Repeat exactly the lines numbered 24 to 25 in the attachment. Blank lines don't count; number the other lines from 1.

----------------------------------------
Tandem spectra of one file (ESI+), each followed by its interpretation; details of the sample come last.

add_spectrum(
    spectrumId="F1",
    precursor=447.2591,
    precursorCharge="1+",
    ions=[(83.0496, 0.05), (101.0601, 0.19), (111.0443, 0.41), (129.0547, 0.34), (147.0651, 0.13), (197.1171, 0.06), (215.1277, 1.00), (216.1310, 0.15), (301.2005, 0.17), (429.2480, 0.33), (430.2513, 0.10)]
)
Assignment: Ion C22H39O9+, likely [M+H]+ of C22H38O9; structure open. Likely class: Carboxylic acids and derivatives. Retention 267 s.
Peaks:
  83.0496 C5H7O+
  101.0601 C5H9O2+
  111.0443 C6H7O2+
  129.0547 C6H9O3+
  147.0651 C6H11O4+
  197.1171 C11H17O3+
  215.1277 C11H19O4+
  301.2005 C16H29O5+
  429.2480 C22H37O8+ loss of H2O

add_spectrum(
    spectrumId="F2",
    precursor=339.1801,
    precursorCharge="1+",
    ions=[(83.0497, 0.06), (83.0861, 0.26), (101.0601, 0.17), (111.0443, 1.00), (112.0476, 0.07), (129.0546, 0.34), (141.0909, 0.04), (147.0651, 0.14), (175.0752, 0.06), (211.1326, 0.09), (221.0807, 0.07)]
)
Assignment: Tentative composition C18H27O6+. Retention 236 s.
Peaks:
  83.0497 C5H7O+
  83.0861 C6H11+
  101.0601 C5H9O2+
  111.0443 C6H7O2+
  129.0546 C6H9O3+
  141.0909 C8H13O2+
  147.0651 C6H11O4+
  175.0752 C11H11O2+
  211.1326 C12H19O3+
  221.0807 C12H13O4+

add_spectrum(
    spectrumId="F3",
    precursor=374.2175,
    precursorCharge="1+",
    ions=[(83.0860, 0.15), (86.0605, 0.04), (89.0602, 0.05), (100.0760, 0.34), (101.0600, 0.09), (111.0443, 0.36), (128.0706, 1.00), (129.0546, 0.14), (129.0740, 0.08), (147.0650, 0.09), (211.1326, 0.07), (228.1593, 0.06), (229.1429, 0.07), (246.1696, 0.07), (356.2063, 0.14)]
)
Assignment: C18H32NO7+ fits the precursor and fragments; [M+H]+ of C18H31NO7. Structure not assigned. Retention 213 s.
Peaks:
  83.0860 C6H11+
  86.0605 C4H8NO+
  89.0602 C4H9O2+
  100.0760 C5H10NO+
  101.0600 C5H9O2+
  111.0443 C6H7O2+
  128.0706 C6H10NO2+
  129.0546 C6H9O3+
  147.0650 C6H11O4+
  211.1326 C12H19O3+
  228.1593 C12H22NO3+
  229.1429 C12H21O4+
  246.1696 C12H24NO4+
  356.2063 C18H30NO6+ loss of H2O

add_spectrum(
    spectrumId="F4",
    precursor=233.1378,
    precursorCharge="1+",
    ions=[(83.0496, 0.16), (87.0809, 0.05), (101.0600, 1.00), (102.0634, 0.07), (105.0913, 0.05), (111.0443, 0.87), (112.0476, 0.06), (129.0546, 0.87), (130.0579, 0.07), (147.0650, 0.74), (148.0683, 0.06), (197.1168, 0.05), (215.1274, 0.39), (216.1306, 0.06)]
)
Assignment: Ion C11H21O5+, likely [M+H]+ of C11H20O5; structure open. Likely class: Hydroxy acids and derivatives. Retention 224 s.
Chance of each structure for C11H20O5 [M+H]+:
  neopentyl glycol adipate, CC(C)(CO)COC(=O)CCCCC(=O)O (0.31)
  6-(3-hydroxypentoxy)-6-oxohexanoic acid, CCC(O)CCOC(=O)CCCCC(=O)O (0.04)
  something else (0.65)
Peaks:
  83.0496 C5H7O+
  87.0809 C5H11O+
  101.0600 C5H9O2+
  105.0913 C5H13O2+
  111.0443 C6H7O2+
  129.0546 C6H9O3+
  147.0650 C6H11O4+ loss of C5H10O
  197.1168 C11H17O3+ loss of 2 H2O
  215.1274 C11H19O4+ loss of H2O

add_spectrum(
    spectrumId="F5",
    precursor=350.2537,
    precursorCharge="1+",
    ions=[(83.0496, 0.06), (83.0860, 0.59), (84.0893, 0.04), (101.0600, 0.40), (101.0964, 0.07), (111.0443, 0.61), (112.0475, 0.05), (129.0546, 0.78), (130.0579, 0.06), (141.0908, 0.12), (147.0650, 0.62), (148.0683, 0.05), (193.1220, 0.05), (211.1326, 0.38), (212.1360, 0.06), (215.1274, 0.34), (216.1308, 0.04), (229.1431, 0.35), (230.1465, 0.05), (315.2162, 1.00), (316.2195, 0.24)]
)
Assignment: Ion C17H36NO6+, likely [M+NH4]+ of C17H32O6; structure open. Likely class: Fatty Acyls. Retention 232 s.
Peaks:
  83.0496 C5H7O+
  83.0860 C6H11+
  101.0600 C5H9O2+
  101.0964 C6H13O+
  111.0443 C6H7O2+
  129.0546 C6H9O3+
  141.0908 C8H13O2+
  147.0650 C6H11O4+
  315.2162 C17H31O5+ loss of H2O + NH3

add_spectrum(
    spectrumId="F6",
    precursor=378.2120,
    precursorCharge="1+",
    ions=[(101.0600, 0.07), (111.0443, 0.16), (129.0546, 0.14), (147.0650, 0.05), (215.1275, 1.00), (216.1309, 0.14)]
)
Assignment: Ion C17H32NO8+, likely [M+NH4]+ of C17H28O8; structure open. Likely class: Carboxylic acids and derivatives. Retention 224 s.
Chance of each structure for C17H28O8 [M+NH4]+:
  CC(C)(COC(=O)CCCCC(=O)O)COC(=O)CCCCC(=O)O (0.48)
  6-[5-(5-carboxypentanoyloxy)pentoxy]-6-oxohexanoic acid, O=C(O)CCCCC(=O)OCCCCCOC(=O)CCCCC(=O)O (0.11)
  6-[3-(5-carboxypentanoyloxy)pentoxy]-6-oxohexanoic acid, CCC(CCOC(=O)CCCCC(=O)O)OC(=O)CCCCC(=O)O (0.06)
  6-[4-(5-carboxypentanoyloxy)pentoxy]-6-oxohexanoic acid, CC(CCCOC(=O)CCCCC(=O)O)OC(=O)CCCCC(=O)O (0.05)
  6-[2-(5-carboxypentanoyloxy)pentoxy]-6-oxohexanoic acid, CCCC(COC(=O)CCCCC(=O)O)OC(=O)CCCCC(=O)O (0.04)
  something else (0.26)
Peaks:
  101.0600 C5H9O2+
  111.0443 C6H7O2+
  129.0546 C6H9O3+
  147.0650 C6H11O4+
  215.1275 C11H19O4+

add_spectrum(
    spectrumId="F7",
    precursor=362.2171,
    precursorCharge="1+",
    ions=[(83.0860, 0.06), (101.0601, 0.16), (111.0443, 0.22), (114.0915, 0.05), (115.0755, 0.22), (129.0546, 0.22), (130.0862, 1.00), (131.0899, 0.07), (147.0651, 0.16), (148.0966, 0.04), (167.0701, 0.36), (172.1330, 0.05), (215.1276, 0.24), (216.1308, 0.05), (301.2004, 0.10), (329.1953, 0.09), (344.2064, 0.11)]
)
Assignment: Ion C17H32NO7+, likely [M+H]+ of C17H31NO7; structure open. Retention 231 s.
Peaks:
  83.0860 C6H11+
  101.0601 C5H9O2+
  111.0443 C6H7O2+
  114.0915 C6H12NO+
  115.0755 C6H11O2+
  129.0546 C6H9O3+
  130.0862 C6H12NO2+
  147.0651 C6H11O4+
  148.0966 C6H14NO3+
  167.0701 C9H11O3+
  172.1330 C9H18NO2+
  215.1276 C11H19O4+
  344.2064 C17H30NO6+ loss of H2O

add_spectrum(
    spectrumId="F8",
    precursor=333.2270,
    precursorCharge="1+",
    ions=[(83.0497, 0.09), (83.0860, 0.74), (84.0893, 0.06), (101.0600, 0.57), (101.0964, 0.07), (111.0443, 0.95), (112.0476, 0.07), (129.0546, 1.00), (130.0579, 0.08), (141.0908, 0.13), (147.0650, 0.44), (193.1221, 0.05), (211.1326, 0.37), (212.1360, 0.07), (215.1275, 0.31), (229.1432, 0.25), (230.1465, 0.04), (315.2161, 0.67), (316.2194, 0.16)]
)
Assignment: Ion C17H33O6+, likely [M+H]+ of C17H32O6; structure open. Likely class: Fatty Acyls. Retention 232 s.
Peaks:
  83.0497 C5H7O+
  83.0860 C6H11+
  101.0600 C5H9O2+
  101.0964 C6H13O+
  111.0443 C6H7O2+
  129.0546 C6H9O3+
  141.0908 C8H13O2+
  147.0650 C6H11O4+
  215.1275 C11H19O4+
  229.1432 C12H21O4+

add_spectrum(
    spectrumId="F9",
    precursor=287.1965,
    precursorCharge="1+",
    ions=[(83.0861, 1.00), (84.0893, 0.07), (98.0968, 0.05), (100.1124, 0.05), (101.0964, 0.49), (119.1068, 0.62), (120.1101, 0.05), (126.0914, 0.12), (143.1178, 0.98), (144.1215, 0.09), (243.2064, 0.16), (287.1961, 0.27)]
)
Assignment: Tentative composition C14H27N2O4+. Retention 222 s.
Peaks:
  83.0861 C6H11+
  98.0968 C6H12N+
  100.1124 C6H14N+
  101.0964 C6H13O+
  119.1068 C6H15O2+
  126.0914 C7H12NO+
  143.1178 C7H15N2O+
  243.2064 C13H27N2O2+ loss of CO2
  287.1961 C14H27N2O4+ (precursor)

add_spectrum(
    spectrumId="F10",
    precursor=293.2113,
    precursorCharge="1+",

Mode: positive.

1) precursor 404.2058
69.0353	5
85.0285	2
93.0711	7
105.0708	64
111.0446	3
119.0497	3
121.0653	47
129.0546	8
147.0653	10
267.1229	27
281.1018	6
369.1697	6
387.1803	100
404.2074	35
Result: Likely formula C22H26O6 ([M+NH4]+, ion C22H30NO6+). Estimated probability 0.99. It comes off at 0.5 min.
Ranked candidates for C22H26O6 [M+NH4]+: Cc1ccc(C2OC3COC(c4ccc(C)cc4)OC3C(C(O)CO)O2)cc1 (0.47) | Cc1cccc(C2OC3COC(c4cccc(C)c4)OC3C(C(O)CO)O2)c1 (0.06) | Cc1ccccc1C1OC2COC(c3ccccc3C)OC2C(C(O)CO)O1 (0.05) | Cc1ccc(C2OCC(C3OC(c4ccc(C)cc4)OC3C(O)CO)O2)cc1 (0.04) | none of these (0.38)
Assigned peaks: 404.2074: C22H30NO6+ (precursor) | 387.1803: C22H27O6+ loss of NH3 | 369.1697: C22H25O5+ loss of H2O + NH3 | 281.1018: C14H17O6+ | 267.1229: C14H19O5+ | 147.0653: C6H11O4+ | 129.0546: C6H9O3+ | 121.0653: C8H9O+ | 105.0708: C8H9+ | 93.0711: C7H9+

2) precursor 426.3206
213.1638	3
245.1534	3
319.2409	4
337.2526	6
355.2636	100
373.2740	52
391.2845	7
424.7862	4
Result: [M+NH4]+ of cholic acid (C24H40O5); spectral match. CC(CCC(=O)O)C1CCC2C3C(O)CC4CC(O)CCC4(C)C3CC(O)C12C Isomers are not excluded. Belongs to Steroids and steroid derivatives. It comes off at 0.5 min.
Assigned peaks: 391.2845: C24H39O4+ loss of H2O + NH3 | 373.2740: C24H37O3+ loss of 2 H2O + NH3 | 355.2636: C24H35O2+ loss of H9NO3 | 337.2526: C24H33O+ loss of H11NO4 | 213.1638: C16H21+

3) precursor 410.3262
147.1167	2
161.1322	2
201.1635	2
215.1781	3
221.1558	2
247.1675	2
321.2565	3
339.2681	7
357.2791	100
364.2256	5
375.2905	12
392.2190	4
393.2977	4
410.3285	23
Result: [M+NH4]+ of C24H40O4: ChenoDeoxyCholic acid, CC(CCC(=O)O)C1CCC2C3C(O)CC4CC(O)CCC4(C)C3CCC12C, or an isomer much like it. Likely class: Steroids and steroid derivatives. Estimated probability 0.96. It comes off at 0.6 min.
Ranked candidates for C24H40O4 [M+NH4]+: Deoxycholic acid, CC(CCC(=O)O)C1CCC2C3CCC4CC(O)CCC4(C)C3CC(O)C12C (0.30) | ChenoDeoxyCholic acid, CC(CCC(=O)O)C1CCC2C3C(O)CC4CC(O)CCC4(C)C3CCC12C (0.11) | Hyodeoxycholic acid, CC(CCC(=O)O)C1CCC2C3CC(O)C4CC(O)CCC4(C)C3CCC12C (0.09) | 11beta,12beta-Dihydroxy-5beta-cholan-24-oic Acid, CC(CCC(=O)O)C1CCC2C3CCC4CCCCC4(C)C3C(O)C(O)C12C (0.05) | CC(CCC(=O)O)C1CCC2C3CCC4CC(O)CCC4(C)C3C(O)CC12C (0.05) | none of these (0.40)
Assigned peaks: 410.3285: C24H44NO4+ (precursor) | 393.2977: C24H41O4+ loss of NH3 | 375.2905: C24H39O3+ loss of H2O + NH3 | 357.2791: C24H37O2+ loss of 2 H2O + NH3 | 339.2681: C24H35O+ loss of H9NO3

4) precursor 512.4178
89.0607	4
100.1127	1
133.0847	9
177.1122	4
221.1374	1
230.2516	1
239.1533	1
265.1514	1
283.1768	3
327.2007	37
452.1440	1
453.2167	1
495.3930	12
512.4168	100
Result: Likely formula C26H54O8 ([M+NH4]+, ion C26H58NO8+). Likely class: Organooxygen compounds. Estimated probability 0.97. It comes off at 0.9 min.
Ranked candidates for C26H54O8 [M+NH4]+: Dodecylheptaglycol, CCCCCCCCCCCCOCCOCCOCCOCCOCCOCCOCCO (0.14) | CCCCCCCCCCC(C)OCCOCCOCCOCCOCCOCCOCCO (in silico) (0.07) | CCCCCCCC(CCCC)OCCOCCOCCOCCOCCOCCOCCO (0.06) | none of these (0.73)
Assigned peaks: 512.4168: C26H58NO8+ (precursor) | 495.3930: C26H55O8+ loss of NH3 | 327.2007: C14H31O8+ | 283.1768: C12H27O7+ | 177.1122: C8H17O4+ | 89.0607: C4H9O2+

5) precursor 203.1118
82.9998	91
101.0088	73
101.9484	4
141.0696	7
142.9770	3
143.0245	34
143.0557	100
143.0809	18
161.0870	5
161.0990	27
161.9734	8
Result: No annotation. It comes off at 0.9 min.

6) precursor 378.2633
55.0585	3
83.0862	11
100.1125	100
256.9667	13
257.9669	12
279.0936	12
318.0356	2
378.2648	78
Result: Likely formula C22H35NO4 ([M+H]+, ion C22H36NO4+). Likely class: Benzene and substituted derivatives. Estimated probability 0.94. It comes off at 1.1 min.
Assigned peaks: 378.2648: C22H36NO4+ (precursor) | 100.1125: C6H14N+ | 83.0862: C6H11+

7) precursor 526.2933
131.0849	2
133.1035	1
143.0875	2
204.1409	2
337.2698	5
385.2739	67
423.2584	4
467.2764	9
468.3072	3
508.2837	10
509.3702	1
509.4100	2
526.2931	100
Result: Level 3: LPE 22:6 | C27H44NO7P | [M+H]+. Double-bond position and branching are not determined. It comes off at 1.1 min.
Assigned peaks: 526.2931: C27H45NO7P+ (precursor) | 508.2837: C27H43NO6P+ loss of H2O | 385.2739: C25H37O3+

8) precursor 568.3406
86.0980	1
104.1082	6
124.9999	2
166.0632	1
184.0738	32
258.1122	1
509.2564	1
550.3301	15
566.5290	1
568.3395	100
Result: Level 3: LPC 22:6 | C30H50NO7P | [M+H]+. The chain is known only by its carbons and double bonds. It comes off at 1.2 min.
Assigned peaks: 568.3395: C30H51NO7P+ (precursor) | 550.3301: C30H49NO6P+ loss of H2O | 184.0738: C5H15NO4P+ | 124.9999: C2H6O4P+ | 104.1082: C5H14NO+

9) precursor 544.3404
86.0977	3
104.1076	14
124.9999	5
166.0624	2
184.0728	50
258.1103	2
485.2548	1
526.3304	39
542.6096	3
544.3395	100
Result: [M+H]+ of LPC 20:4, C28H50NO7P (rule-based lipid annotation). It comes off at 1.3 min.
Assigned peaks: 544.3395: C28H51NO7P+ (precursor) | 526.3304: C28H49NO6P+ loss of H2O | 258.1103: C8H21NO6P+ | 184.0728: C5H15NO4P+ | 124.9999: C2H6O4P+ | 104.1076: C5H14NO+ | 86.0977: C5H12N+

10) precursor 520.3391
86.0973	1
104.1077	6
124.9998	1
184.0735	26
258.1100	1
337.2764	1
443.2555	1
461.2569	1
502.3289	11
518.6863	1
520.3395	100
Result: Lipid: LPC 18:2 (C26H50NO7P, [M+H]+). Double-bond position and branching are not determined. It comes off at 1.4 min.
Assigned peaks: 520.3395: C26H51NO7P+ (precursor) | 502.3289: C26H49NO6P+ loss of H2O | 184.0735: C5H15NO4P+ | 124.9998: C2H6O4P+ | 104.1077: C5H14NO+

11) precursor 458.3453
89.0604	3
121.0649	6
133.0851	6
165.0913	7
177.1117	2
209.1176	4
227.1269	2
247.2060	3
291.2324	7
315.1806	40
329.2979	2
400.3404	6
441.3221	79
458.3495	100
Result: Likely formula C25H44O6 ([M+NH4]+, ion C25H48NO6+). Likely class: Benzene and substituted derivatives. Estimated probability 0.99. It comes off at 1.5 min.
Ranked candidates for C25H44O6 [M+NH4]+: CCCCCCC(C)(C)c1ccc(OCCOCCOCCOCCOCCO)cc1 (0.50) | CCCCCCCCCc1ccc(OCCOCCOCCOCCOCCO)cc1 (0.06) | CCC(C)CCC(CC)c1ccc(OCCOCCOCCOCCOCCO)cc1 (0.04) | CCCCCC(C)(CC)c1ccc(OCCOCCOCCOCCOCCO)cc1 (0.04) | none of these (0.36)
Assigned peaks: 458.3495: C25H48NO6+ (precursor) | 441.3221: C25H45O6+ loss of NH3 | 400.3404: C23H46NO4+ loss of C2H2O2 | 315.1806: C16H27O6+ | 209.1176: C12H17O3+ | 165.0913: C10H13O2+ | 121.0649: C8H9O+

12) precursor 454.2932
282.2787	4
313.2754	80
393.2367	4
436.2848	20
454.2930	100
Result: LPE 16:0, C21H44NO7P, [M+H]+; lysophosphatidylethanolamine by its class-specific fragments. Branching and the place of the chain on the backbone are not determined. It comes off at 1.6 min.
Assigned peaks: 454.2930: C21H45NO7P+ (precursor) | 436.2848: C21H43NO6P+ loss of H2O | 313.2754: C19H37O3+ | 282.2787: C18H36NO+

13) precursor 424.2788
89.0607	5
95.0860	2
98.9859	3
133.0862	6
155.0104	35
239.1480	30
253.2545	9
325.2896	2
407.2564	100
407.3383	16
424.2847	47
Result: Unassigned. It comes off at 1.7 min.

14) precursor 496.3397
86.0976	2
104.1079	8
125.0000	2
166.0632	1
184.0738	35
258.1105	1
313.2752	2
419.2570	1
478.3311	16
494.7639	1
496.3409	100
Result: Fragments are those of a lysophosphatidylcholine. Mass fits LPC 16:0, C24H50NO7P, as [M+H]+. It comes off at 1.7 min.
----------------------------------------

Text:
)
Assignment: Tentative composition C18H27O6+. Retention 236 s.